project data, documents, graphics, etc tend to proliferate. I
store all these directories and files in a single
place, preferably at the 'root' position on my computer, e.g.:
and under the project you can create directories for docs,
etc. Note also
that this naming convention means that my
always appear at the top of any list. I don't understand Microsoft's
logic, to "My Documents" etc., and I don't want to.
system can be confusing, so begin with only the menus you need.
Right-click on the main menu
(showing text: "File
and only check Main, Standard, and
Later on, if you need them,
you can add
Layout, Draw, etc.
Some of the extensions
licenses (see below).
Make sure there is a
directory where you want to
Click on the file link in
the HTML page.
When the 'Opening...' window
comes up select "Open with..."
When the "Folder Tasks"
up select "Extract all
files" then Next and Browse to the directory where you want to unzip
the data and select that directory.
Next, and Finish. You should see a window
showing the directory containing your data.
all the windows that opened during this process and
see if your data were unzipped where you want them.
Excel Data Analysis add-in
Excel comes with a useful collection of data analysis add-ins for e.g.
descriptive statistics, histograms, and regression. I'm not
they're not loaded automatically! To load them in Excel 2010:
File > Options
> Add-Ins > Analysis ToolPak > Go and select
Analysis ToolPak, then OK.
You should see these
functions at Data > Analysis > Data Analysis.
Composing an ArcMap for a
an ArcMap result into a document can be difficult. You can work in Map
Layout with all its various cartographic elements, but you're still
going to get something that is probably too big to fit legibly into an
MS Word document.
order to have a
graphic in your report that will
look acceptable, I suggest the following:
the ArcMap window
using the Restore Down button on the upper-right of the Window.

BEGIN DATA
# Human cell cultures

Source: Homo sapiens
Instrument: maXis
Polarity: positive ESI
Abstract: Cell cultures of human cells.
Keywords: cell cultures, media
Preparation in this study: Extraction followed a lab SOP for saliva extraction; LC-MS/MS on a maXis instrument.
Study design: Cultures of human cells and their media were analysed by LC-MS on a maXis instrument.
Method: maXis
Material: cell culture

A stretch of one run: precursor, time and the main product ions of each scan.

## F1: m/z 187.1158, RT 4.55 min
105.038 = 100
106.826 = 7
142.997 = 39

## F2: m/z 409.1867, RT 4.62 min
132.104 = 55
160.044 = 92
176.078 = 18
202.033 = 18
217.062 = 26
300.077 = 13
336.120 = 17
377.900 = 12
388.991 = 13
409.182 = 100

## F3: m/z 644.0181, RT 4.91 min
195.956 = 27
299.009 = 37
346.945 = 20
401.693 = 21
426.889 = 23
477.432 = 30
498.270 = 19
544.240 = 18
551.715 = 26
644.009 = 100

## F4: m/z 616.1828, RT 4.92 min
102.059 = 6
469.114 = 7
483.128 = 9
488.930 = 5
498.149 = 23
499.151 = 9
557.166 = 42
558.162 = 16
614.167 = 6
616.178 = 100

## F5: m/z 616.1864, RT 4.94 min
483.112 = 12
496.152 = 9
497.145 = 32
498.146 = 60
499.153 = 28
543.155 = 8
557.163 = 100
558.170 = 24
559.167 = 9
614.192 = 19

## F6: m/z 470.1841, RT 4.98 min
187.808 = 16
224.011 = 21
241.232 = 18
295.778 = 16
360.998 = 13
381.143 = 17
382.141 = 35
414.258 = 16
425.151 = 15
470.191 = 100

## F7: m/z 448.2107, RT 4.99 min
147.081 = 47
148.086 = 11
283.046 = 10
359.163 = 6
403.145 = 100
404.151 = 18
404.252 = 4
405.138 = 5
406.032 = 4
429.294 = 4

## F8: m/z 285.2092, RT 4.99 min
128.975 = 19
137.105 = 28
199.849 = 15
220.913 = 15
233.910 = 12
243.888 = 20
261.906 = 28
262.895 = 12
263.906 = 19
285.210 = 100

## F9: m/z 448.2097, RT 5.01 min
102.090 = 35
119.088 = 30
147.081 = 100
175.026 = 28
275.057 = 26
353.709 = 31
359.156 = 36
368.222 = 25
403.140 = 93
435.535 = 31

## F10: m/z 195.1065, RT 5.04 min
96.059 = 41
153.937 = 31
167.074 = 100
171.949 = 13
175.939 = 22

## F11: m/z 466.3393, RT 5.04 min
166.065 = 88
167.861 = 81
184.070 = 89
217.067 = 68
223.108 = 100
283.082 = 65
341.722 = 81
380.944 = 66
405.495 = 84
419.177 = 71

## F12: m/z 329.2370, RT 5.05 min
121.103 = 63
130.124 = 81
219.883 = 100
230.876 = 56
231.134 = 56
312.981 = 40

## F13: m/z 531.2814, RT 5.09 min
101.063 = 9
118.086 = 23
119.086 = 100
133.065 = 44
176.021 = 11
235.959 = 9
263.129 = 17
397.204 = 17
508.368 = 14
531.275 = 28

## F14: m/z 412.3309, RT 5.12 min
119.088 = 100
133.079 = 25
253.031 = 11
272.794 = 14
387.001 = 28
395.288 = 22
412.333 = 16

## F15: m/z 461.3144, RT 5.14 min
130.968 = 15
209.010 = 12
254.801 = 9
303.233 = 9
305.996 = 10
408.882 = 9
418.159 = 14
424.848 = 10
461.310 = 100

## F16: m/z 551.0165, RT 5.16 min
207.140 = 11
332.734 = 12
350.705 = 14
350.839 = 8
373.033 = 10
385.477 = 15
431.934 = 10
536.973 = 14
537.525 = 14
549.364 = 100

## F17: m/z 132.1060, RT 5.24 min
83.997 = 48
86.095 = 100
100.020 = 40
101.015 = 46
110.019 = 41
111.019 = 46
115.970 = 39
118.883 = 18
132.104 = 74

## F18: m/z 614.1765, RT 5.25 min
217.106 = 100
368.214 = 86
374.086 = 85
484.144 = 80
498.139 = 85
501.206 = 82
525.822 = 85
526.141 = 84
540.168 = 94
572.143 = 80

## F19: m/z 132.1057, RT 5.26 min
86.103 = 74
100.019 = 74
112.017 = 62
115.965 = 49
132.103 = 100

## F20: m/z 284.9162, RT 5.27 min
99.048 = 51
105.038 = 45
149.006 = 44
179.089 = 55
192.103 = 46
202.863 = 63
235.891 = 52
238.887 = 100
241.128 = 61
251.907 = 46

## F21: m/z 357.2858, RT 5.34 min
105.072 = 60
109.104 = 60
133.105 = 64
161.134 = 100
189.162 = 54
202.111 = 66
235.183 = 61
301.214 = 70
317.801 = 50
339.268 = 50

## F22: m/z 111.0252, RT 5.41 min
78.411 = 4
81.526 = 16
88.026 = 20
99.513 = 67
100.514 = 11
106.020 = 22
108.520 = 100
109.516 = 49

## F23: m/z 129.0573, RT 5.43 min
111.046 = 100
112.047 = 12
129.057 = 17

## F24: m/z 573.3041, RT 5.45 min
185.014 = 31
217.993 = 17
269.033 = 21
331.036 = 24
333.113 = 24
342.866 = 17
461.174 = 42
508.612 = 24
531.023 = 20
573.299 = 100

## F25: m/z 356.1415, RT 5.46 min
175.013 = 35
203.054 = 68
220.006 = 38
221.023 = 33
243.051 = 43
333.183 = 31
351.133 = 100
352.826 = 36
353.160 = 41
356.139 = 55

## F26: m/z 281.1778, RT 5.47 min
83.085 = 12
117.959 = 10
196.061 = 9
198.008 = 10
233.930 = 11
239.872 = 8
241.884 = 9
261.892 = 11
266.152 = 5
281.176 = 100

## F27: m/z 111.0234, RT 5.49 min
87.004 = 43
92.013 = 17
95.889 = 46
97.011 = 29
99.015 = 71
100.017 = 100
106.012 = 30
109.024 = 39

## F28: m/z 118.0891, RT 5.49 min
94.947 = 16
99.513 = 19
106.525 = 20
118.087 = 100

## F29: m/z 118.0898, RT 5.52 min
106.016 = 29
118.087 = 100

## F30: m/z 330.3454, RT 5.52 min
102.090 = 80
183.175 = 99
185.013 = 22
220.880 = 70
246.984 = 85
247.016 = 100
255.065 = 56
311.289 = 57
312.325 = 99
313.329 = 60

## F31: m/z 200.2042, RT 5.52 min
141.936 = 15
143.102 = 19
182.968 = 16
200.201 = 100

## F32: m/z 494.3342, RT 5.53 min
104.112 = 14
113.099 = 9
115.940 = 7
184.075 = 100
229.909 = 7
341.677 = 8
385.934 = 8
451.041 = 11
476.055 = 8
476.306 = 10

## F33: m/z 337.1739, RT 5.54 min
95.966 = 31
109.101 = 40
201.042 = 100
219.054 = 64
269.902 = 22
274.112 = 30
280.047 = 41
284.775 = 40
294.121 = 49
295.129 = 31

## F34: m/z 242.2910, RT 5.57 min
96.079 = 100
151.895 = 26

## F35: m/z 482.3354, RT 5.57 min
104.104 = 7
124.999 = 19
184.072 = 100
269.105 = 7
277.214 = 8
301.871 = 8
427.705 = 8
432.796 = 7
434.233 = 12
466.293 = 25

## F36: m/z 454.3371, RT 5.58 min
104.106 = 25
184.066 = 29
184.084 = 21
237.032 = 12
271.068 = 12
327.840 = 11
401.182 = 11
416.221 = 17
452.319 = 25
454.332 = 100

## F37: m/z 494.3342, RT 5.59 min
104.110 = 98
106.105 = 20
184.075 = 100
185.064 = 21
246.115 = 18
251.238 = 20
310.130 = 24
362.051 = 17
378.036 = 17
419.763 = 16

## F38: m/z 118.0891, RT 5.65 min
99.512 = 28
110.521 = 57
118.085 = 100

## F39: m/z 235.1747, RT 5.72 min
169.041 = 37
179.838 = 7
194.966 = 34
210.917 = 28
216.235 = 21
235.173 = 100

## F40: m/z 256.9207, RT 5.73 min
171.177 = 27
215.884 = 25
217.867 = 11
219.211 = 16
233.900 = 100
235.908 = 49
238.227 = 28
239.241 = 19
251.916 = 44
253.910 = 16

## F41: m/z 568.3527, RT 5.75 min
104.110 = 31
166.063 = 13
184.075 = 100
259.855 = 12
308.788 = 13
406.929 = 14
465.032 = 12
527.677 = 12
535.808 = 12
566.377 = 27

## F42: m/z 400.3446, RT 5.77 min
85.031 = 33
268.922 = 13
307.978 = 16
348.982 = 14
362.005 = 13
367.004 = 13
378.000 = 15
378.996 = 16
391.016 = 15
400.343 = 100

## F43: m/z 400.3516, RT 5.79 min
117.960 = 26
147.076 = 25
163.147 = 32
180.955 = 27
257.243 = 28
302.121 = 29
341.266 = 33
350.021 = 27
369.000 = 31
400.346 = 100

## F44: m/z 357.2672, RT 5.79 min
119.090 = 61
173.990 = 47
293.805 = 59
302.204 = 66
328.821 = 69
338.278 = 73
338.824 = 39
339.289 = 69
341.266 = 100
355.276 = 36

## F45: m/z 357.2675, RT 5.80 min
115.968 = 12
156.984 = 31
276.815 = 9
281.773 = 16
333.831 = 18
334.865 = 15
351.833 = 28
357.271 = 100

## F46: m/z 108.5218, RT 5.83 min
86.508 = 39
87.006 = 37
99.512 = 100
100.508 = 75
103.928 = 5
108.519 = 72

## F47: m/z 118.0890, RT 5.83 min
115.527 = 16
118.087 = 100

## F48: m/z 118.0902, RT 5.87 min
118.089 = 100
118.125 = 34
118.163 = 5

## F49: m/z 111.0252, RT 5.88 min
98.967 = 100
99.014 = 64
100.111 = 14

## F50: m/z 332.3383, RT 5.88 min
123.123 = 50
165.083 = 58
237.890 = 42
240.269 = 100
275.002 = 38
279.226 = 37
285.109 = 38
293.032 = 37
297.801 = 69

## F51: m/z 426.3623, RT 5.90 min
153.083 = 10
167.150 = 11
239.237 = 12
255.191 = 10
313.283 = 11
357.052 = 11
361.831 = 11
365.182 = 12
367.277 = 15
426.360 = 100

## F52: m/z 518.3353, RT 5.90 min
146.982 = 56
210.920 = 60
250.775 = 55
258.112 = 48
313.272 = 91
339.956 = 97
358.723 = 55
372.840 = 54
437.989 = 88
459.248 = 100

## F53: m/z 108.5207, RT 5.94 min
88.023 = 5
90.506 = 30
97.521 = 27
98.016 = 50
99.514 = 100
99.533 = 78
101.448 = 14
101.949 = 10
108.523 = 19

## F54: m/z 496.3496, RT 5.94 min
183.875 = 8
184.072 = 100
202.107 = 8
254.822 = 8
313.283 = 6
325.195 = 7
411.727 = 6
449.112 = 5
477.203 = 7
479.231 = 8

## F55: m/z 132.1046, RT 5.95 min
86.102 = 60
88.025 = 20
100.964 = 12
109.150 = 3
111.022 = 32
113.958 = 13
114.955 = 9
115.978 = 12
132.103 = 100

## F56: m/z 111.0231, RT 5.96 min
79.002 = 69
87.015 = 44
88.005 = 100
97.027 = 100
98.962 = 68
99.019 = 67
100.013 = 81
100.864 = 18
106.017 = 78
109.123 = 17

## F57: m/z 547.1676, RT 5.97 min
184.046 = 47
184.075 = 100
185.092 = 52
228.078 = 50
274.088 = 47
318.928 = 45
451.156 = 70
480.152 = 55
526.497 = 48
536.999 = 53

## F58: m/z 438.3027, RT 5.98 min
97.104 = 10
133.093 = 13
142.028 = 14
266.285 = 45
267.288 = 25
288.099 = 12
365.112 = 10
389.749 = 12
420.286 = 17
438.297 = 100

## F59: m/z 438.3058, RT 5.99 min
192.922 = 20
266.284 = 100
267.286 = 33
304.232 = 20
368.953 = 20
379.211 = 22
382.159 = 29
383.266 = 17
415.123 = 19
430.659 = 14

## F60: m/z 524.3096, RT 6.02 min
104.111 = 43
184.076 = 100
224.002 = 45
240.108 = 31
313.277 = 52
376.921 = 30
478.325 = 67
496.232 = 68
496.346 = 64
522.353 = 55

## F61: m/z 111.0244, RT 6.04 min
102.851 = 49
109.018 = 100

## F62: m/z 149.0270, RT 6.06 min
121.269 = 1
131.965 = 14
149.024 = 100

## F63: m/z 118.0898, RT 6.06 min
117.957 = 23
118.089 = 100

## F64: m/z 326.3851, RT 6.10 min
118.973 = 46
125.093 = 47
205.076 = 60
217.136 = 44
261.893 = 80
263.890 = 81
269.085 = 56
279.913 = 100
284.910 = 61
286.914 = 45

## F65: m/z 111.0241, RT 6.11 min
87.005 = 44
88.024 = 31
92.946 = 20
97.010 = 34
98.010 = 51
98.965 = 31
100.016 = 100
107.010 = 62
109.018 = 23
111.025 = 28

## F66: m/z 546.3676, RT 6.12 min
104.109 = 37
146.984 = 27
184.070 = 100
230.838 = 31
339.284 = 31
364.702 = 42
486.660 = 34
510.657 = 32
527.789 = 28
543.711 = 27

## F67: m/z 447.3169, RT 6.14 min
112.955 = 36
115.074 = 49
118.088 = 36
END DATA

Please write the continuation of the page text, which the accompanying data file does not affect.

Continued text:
the ArcMap window
(Table of Contents on the left, Map Display on the right) the way you
want it to appear in your report.
a screenshot (with Alt-PrntScrn)
directly into your Word document
your map window is maximized to
extent of your screen,
then, yes, it will probably be too big
for a Word document.
is a screenshot
of my whole
computer screen that
contains what I see: ArcMap on the left and Word on the right.
ArcGIS formats, reports,
Table of Contents
(left pane) has hard-to-read text,so if you are giving a demonstration
or (like me) have poor vision, you can make the text bigger:
> Table Of
Contents > Display Options: uncheck ‘use Windows...'
increase the font size (say to 14 points).
This can be useful if you want to create a screenshot
of just the window.
The background in data frame
default, giving too much contrast with the map data, but you
can change it to a darker color:
the data frame > Data Frame Properties > Frame >
Background: select a gray, etc.
Moving a project may mean
that a map won’t find
its data. If you are keeping a map file (.mxd)
with its data, you need to set the following:
Properties > Data Source Options > Store Relative Path
unwanted data files, especially as ArcGIS generates lots of files for
each feature and often many features that are intermediate to some
result. Use ArcCatalog for this houskeeping, but sometimes you need to
go to the operating systems (i.e. Windows Explorer) to get rid of
data and documentation
ESRI supplies a great deal
with its products. Data (maps and shapefiles) for many of these can be
found at: C:\arcgis\ArcTutor
and documents (78 files currently on my computer!) can be found at C:\Program
these consist of pdf's with names containing words like "Guide",
"Tutorial", and "What's New..." for various Arc programs and
The base data for world and
mapping is at: C:\Program
ESRI Extensions (from ArcGIS Spatial
Tutorial) p. 7
Checking out a Spatial
the Tools menu and click Extensions.
Spatial Analyst check box.
Adding the Spatial Analyst toolbar:
Click View on the Main Menu, point to Toolbars, then click Spatial
The Spatial Analyst toolbar is added to your ArcMap session.
the fundamental visual tool
in descriptive statistics.
In various formats they can be found in the following places:
Table is quick and dirty:
a layer > Right click > Open Attribute Table and
on a field (column) > Statistics. You can select other
in the Fields: window
the most flexible:
Menu > Graphs
> Create > Histogram
gives histograms for field classification (binning)
a layer > Right click > Symbology > Quantities
> Value: and
select the attribute then Classify and you'll see a histogram whose
number of bars you can modify.
also provides statistics (but requires this extension)
> Explore Data > Histogram
the fundamental visual tool for multivariate data. Tools for making
them can be found in:
produces bivariate plots and "trends" but no coefficient
estimates (as does Excel):
> Create > Scatter Plot, and remember to select the
(called Value field) first!
offers a much more sophisticated tool for the analysis of Z
data where X
GA > Explore Data > Trend
Analysis and make sure you select the Attribute you want to analyze.
I have used this to visualize non-spatial variables in 3 (although they
can be any
variables) attribute dimensions.
A useful way to create graphics is to carefully compose a program's
then hit the Alt-'Prnt Scrn' key combination, which saves the
window only. You can then insert it in a report, although some editing
is almost always useful (e.g. with a graphics program like Paint).